Poseidon’s Revenge

Spend enough time fishing and you’ll eventually get hooked. Even worse, you may accidentally give your fishing partner an unwanted earring. Like it or not, getting hooked is an occupational hazard that we’ve all experienced in some form or another, either to ourselves or someone nearby. The unfortunate incident is very much like falling off a bike, getting hit with a baseball, or wiping out on a skateboard.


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Toss a fly or guide for long enough and you'll eventually have a hook buried in your face. Photo: Tosh Brown

Accidents happen, that’s the sad reality that comes along with playing with sharp objects. Countless hours are invested designing and engineering fish hooks that are highly effective at puncturing a fish’s tough flesh and bony jaw structure with the least amount of resistance. As a result, soft human flesh stands no chance to the business end of a surgically sharpened fishing hook. Worse yet, a barb strategically placed below the point prevents fish from shaking the hook free. The innovation is great for leaping billfish…not so great for the victim of an accidental hooking. While it is impossible to avoid every misfortune when dealing with sharp objects on an unstable platform, there are certainly measures we can all take to help reduce fish hook trauma.

...a minor laceration or puncture is no cause for concern, but the damage a deeply embedded hook can cause isn't something to be taken lightly.

First and foremost, pay close attention to what is happening around you. This is called situational awareness and applies regardless of where you are fishing. Worry more about what your fellow anglers are doing than what you are doing, especially in a casting situation. Take a crowded pier for example. Drop your guard even for a brief moment at the end of Sebastian Inlet’s famed north jetty and you risk a Krocodile spoon or parachute jig impaled in the back of the head.

A boat is no different. Turning your back on a fellow deckhand deploying a high-speed wahoo lure in choppy seas could result in the 11/0 hook catching more than what it was intended for. Never take anything for granted by assuming everyone around you is paying attention and taking the same safety precautions as you are.

Securely fasten hooks and lures. Most guys simply hang the hook or lure to a rod guide and hope for the best. Most of the time everything ends up fine, but not always. During a chaotic moment like scurrying up to the bow with a hot fish, a rod left in a holder could result in an accidental impaling. Inshore rods are designed with hook keepers just ahead of the foregrip for a reason. With offshore outfits I recommend attaching the hook or lure to the reel seat. This will prevent damage to the equipment and keep the sharp object low and out of the way.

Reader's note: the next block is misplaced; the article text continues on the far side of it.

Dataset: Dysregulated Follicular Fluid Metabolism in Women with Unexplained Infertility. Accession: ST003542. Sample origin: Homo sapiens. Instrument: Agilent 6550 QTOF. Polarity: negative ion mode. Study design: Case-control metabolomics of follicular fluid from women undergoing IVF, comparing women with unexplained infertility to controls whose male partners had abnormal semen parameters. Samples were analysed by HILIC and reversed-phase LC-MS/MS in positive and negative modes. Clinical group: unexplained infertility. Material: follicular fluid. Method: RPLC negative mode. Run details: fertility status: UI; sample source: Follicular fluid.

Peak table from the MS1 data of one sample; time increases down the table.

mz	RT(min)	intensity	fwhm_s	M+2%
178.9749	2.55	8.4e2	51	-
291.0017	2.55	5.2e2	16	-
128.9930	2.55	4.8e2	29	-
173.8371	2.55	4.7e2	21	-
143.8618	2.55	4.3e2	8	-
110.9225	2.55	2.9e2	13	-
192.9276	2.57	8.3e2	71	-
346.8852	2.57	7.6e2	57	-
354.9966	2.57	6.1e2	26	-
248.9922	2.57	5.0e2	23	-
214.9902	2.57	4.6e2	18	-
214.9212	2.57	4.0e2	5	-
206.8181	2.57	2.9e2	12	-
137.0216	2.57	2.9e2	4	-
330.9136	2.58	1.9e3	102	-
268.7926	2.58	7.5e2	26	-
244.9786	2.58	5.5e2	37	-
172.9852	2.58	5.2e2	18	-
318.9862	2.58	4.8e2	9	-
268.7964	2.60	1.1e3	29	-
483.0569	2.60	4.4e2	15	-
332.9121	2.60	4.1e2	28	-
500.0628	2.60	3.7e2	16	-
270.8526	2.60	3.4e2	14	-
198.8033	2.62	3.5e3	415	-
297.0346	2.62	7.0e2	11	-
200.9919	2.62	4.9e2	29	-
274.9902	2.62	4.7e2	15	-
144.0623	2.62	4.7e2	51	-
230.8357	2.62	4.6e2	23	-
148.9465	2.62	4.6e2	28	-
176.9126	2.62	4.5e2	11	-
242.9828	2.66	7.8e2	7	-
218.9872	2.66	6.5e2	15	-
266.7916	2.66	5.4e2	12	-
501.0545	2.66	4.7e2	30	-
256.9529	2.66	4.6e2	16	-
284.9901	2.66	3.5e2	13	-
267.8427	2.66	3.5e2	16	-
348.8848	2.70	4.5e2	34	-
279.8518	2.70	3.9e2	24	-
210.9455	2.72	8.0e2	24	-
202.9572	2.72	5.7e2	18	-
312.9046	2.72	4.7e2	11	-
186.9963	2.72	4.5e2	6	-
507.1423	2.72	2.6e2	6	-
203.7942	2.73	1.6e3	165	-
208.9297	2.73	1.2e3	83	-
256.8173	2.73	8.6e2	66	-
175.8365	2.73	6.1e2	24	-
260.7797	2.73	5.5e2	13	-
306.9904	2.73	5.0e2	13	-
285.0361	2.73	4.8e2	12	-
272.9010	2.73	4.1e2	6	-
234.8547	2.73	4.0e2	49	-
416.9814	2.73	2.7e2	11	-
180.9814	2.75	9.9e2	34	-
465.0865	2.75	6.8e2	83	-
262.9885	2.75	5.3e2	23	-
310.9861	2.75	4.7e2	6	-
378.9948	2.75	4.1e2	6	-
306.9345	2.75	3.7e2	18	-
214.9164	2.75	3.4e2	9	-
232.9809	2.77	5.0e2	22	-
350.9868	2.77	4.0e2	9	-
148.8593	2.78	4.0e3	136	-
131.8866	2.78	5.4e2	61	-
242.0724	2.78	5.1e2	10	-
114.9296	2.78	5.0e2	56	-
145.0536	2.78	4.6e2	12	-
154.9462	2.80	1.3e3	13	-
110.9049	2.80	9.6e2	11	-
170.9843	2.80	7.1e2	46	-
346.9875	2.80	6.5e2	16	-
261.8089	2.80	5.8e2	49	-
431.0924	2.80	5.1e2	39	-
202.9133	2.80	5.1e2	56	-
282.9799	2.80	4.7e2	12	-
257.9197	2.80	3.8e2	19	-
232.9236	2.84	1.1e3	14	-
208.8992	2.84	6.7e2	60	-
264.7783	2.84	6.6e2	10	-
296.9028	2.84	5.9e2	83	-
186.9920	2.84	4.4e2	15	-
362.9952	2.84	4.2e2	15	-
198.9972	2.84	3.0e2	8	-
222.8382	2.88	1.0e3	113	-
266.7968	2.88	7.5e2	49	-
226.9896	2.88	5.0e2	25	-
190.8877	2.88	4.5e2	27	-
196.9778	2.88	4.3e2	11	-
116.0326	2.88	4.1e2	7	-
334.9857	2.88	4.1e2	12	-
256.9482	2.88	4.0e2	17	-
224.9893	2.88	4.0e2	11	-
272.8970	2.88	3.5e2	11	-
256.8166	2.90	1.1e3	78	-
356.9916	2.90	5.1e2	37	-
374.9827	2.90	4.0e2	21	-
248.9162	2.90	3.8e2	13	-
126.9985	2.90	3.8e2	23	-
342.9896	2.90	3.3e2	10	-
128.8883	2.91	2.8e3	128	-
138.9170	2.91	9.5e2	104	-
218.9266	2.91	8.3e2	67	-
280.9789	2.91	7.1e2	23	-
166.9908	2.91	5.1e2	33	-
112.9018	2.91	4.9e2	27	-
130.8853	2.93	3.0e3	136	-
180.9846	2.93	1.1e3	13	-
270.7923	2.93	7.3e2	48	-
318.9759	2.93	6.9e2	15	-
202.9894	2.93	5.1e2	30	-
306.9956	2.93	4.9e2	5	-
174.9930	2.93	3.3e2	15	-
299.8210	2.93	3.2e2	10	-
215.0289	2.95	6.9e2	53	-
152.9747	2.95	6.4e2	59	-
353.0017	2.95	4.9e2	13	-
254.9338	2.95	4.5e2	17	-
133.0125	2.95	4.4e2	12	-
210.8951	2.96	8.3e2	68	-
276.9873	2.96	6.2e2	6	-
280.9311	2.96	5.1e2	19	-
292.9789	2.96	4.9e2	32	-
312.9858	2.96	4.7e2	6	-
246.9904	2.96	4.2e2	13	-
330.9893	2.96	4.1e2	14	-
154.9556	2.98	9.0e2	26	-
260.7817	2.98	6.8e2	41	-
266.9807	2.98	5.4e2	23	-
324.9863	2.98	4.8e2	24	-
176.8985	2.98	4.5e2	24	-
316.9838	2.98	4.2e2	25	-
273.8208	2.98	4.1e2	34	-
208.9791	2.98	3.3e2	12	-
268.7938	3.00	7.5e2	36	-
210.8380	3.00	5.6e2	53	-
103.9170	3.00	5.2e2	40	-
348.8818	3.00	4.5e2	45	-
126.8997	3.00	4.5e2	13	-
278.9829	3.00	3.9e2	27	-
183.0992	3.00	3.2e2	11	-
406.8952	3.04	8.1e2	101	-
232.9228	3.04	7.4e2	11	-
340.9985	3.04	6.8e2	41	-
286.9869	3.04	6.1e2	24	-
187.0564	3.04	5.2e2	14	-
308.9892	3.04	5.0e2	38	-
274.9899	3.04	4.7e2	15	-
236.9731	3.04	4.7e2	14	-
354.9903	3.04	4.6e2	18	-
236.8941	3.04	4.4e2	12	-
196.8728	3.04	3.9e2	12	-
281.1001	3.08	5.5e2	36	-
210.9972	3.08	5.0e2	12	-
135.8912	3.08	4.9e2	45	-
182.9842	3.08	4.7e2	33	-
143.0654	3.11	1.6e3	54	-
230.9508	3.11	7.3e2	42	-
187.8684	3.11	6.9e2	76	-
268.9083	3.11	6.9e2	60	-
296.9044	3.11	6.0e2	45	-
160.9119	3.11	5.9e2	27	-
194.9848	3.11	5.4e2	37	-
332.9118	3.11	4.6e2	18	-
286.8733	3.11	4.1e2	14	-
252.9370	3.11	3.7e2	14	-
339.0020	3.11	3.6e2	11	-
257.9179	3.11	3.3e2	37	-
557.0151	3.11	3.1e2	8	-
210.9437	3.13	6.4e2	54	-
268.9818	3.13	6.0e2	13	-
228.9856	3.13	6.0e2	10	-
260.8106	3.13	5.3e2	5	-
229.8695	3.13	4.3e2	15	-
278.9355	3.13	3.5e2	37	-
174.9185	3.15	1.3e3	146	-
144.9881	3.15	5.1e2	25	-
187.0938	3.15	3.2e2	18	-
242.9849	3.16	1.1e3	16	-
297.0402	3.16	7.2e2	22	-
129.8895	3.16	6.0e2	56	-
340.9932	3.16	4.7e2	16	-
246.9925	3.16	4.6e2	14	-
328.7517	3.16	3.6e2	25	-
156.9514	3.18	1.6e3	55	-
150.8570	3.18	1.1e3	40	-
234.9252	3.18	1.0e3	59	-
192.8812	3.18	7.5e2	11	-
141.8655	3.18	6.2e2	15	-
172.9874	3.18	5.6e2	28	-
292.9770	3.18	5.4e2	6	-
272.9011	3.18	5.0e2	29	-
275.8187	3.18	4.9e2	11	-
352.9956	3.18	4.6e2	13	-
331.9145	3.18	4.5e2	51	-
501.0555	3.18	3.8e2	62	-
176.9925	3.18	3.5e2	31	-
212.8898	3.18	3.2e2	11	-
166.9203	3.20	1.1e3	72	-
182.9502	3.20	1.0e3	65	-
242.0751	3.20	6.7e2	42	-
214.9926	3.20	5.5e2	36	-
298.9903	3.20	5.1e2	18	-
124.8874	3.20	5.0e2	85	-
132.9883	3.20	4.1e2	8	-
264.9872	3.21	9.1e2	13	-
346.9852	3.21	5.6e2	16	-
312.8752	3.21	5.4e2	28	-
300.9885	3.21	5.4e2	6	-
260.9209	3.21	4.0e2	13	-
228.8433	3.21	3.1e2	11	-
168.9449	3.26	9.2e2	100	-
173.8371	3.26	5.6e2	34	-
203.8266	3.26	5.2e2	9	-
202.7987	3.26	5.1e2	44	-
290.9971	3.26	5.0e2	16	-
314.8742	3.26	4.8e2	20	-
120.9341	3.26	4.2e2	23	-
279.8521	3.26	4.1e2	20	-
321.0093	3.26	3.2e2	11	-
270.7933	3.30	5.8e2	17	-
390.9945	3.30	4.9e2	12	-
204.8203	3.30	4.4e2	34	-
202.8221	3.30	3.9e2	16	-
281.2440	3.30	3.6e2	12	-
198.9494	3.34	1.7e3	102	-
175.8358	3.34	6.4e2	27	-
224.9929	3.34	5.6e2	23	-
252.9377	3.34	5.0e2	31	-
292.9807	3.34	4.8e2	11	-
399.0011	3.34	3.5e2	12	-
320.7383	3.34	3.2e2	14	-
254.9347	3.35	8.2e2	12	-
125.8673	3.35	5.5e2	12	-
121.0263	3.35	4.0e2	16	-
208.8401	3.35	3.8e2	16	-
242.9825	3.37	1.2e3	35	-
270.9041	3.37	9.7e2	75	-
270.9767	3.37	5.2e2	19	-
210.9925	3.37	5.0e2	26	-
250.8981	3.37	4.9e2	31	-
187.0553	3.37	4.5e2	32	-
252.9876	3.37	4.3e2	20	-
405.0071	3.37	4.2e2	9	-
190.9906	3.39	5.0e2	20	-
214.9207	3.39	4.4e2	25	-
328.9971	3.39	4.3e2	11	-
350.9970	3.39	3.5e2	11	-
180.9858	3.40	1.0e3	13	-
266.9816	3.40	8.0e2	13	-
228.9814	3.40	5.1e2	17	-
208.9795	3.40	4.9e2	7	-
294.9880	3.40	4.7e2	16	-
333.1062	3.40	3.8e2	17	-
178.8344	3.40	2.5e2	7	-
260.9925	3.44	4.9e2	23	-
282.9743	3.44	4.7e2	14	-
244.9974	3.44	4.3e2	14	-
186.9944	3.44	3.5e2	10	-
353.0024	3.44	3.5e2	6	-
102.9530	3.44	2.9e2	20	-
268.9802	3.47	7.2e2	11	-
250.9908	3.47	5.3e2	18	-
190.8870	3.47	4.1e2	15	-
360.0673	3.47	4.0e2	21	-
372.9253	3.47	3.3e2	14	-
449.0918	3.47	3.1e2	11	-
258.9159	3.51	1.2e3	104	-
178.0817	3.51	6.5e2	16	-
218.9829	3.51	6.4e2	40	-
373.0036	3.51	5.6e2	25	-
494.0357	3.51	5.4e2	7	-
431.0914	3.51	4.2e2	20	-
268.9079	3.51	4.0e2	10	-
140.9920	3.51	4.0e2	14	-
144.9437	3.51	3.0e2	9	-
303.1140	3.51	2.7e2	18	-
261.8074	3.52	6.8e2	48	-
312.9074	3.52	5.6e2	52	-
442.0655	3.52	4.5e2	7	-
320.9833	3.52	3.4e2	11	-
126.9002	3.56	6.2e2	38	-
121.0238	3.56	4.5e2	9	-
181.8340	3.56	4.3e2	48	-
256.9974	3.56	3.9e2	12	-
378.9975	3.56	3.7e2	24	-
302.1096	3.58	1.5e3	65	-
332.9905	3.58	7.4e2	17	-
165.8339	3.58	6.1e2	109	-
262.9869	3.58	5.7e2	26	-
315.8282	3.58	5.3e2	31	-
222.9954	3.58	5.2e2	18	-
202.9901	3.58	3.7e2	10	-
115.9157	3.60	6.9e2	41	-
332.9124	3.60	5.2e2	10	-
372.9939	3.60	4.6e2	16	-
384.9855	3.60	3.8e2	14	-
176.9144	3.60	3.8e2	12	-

Use a dehooking device, or pliers. Grabbing a frisky game fish anywhere near the head when a swimming plug is dangling from its mouth is a recipe for disaster and likely the leading cause of accidental hookings. During the heat of the moment, when you’re anxious to get back into the action, prematurely grabbing a green fish without thinking about what you are doing may come back to bite you.

Just so we are perfectly clear, I am a fisherman. I am not a trained medical professional and other than basic first aid, I am in no way qualified to provide medical advice. I simply recommend that you lean on the side of caution and that you use common sense. It’s obvious that a minor laceration or puncture is no cause for concern, but the damage a deeply embedded hook can cause isn’t something to be taken lightly. If you or your fishing buddy is accidentally hooked, seek medical attention immediately for everything other than the most minor incidents.

If the barb of the hook has not entered the skin, simply pull the tip of the hook out in the opposite direction it went in. However, you do not want to attempt to remove a hook that is deeply embedded in tissue, lodged within a joint or tendon, or located in or near an eye or artery. If you are at all unsure, seek emergency medical care as quickly as possible. The area should be shielded or otherwise secured to avoid further movement, and the victim should lie still until professional medical care is obtained. Do not close the wound with tape or a bandage. Doing so can greatly increase the chance of infection. After all, hooks are far from sterile. And no, consuming a large portion of alcohol will not make the situation any better.

The only thing worse than being accidentally impaled with a fish hook is being stuck with a gaff and it happens more often than you think. This means gaffs, too, need to be securely fastened and affixed with some sort of hook guard. A tennis ball impaled on the gaff point is the perfect solution for crews who mount their gaffs horizontally along the gunwale.

Fishing is a hazardous sport, and while it is important to remember that big game fishing for blue marlin with large hooks and heavy gear is far more dangerous than fly fishing for bonefish with a 7-weight, it’s all relative and accidents can happen anywhere and at anytime. Hopefully paying a little extra attention to what you’re doing and what’s happening around you will mean you’re never on the receiving end of Poseidon’s revenge.